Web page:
Have You Tried Acupuncture?

oriental medical clinic

This is the front of the Oriental Medical Clinic.

My back was aching. My lower back throbbed when I bent down or twist around. I don’t know what caused the pain. Maybe I slept wrong on the train ride from Seoul. Maybe I hurt it while playing volleyball. My back and side were hurting so much that I wondered if some internal organs were actually injured. I ruled out appendicitis. My appendix wasn’t in the area near the pain.

I have seen Oriental Medical Clinics around, and I had been curious about them. So, I decided to stop in, see if I could find someone who spoke English and learn the price for the services of traditional Chinese medicine. I was willing to see what they had to offer. I went to the counter and asked, “English?” I learned quickly in Korea to use as few words as possible if I am unsure if English is spoken. The woman behind the counter said, “A little.” That was good enough for me, and it meant that she would try to understand me and speak to me.

I pointed to my back and said, “My back hurts.” Then I gave her my insurance card, telling her that I have insurance. I was not sure if the Oriental Medical Clinic accepted the government insurance given to teachers, but I figured that it was worth a shot (I like puns). She said my name and began punching stuff into the computer. When she looked up I asked her the price. She said something that I didn’t understand, so I asked again. “How much won?”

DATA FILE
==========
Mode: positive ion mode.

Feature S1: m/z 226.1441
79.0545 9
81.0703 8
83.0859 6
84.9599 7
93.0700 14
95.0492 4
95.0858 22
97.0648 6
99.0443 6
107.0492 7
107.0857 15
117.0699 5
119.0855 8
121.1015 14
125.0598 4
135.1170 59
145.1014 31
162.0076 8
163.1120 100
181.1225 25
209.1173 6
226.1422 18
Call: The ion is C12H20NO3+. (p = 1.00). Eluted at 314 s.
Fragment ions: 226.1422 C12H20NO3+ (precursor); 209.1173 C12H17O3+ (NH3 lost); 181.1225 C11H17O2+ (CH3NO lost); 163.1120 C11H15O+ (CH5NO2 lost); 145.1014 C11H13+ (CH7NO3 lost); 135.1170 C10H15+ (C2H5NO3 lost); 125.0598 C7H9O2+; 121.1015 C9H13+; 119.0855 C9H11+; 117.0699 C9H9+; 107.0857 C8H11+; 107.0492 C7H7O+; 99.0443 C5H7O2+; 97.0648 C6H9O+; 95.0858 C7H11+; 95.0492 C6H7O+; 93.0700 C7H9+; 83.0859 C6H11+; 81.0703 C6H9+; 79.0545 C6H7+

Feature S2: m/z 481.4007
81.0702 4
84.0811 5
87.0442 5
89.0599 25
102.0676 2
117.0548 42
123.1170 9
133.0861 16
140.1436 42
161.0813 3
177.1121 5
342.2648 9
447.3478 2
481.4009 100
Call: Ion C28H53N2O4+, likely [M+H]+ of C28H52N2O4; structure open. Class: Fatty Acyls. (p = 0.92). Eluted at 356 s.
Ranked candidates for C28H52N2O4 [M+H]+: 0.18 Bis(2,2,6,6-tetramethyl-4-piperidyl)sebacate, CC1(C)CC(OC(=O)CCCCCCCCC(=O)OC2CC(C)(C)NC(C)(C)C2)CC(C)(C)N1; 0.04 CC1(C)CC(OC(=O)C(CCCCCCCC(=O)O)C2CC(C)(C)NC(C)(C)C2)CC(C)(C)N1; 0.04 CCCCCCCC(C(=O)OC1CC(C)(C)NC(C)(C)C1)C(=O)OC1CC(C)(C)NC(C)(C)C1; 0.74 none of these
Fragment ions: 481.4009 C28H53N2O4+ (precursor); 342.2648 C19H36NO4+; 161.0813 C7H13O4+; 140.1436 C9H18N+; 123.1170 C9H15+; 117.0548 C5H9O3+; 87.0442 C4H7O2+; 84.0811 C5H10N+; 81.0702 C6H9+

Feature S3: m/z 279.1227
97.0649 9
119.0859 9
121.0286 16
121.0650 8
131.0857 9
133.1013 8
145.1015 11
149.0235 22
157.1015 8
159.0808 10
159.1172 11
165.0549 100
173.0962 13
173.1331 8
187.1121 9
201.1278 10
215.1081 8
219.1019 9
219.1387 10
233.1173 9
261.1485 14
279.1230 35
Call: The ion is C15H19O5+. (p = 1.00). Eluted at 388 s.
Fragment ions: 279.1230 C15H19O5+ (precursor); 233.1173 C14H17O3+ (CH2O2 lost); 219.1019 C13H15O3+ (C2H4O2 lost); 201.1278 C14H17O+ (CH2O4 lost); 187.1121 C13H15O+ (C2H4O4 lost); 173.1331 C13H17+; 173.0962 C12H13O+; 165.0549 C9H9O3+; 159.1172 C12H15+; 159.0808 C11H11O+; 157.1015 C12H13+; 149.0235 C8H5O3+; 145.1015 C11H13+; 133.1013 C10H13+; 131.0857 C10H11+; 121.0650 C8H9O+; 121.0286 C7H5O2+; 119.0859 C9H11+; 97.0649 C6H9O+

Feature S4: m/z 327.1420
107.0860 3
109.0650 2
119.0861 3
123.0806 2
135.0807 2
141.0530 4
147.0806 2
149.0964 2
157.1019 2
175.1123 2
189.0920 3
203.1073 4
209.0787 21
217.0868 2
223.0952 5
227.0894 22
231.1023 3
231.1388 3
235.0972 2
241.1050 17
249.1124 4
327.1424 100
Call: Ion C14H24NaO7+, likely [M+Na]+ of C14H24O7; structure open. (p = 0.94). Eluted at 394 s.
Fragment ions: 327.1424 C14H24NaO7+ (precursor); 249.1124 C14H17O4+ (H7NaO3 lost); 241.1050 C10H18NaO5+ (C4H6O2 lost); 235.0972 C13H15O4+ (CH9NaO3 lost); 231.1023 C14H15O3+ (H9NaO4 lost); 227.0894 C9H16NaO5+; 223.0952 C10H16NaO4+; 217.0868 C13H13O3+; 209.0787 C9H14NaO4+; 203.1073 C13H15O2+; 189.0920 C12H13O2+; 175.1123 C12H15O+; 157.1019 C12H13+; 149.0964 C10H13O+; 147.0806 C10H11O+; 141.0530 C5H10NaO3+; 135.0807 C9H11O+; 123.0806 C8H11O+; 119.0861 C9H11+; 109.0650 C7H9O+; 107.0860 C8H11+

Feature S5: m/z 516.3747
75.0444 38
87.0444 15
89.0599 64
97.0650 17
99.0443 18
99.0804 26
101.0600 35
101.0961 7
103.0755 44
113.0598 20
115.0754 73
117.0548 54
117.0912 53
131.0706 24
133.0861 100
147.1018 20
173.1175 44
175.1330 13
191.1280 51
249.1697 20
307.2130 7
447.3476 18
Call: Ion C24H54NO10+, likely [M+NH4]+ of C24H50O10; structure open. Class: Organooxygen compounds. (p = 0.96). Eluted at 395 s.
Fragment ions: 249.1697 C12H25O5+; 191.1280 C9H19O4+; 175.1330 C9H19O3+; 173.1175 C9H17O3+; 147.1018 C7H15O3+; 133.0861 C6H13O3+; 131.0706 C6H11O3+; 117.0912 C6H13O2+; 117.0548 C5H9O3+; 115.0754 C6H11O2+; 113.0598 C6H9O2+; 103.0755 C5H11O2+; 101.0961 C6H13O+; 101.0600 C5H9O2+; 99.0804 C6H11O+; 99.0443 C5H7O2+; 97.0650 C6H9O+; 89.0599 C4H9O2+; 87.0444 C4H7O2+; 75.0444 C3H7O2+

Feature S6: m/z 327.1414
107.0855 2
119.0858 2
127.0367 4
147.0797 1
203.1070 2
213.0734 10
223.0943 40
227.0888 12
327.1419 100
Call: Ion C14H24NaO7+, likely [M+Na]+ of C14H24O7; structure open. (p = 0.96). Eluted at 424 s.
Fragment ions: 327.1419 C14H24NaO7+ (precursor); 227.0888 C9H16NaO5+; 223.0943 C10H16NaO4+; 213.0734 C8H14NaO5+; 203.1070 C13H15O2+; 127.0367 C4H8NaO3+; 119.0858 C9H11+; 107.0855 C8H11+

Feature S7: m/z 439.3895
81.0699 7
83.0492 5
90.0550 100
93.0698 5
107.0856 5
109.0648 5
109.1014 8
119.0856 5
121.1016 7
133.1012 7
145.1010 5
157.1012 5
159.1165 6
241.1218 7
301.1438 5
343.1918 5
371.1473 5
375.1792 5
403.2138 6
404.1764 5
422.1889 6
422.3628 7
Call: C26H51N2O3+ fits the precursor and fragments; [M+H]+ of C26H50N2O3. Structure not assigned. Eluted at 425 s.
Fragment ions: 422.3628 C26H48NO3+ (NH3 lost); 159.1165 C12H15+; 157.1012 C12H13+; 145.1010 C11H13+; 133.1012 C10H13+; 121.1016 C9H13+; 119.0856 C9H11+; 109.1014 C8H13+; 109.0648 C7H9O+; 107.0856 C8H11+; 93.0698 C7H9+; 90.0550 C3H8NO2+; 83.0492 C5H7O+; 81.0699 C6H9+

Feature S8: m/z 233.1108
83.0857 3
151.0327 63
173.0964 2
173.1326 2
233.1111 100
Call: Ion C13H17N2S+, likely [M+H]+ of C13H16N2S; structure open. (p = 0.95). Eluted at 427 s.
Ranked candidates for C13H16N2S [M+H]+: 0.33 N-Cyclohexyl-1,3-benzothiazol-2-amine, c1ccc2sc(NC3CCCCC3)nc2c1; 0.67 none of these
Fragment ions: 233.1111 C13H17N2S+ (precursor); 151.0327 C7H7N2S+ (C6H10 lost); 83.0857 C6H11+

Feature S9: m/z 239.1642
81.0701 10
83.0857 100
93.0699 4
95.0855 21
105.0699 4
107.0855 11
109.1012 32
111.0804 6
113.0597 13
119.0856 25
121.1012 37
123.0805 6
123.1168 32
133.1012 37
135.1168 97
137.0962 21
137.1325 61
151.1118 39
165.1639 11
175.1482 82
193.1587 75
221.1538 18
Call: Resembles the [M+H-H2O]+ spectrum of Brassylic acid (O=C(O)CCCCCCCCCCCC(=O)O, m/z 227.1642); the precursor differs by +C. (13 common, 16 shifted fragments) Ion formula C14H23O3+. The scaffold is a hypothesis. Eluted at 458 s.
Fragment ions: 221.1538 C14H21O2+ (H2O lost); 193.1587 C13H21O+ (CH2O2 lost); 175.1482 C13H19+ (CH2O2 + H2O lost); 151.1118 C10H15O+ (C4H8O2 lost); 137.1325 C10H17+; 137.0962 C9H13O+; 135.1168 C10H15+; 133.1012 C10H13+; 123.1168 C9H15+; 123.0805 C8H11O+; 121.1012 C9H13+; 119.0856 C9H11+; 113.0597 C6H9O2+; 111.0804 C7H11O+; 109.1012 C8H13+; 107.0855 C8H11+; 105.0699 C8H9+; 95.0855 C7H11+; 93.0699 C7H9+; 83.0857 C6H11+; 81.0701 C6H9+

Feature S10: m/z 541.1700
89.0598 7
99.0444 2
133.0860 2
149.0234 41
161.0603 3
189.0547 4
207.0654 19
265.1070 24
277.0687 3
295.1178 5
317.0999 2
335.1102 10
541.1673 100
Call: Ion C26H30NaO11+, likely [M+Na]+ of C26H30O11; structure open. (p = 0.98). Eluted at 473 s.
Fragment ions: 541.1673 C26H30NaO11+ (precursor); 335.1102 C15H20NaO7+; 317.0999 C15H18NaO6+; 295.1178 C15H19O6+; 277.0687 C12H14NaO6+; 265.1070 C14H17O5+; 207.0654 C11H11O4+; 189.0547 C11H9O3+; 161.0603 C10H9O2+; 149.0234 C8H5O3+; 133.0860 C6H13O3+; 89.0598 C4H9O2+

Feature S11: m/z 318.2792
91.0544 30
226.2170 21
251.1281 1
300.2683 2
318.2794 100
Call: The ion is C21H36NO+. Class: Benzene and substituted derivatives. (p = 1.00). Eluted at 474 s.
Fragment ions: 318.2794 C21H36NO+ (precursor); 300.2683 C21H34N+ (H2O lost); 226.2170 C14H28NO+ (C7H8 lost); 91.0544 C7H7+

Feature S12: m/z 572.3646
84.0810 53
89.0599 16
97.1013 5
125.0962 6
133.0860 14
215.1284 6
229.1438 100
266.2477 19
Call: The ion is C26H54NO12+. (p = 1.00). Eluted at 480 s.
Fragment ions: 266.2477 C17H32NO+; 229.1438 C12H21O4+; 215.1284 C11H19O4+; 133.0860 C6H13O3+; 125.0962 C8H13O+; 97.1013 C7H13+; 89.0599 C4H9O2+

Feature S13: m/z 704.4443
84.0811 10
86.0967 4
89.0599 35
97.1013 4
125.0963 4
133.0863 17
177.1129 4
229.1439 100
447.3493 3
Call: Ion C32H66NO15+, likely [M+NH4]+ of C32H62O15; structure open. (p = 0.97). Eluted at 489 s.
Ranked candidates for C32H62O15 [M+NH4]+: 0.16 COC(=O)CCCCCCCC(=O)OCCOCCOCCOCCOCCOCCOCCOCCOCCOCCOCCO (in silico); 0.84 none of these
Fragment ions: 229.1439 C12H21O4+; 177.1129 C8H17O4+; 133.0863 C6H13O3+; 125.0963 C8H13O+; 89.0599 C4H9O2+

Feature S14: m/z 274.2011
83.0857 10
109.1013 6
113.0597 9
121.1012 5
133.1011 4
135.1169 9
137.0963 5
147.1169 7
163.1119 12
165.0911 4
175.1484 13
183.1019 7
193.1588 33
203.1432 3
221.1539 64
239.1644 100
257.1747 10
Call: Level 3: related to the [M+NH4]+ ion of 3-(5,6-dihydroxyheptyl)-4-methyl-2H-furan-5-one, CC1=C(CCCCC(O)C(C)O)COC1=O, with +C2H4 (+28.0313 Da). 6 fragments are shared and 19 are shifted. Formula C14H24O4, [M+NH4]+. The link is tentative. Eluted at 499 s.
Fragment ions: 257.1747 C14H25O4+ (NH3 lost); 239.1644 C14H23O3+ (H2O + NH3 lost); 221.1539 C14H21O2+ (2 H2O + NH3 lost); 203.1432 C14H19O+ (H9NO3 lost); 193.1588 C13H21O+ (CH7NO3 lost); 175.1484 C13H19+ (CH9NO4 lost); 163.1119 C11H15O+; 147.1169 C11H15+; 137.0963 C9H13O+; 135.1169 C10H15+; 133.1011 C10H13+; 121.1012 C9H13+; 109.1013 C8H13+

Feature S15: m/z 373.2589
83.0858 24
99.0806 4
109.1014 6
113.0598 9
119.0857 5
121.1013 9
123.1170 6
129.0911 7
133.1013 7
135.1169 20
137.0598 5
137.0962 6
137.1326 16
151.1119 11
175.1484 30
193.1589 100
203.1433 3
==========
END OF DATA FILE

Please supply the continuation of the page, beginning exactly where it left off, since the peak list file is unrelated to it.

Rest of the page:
She said 15,500 won (or something like that). I’ve learned my lesson from relying on Korean people who speak a little English but say 15 when they mean 50. I asked her to confirm the price on paper. Yes. She meant 15,500 (about $15). Not bad. She pointed towards a short hall, and I was curious so I went.

The next thing that I knew, another lady was directing me towards a bed behind a curtain, and motioned for me to take my shoes off, put my jacket in a nearby closet and lie down on a heated bed. I love heated beds; I did as she asked. Eventually, a doctor (I think) came and said “Back pain? Where?” I indicated the area. He then begin pressing into the area asking “here? here? here, up?” I said “yes” or “no”.

Acupuncture in Busan

Then he whips out some tiny needles, and although I knew full well that traditional Chinese medicine uses acupuncture services, I got a tad bit freaked out. I asked if it was going to hurt, and he said “no.” I didn’t trust him. The first needle didn’t hurt. I think that felt a tiny prick, if anything at all. I’m not sure how many needles he inserted, but I did feel a few. Once they were inserted, I didn’t feel them at all.

He left, and I lie there for about 10 minutes. When he removed the needles he asked if the pain was gone. At first I my back didn’t hurt at all, but when I twist it a certain way, I still felt it. I felt it enough that it still hurt, but not as bad. When I told him that it was still bothering me he ran his fingers along my spine and said something that indicated that he would try another procedure. Ugh Oh… how much is this going to cost? I tried to ask, but he didn’t answer the right question. I just knew that it was going to cost about 100,000 won ($100) or more.

Suction Cup Therapy

The doctor came back with these plastic suction cups that are hooked to this machine. Hmmmm.. this looks interesting. I lie on my stomach and he puts the suction cups in a straight line on my spine. The machine is going and the suction cups are sucking. I felt like I was being played for a fool, but it would make for an interesting story, and it didn’t hurt. I let the suction cup thingies do their thing. It’s called suction cup therapy. Suction cup therapy is supposed to remove blockages and help the body to release toxins. I have seen Korean women with big red rings on their backs; it looks gross, like a bad skin disease. They got these rings courtesy of suction cup therapy. My Sigma Gamma Rho sorority sister who is in the military, told me that women in the military in Korea know all about suction cup therapy. They go to the Oriental Medicine Clinics and use suction cup therapy for weight loss. More on that later.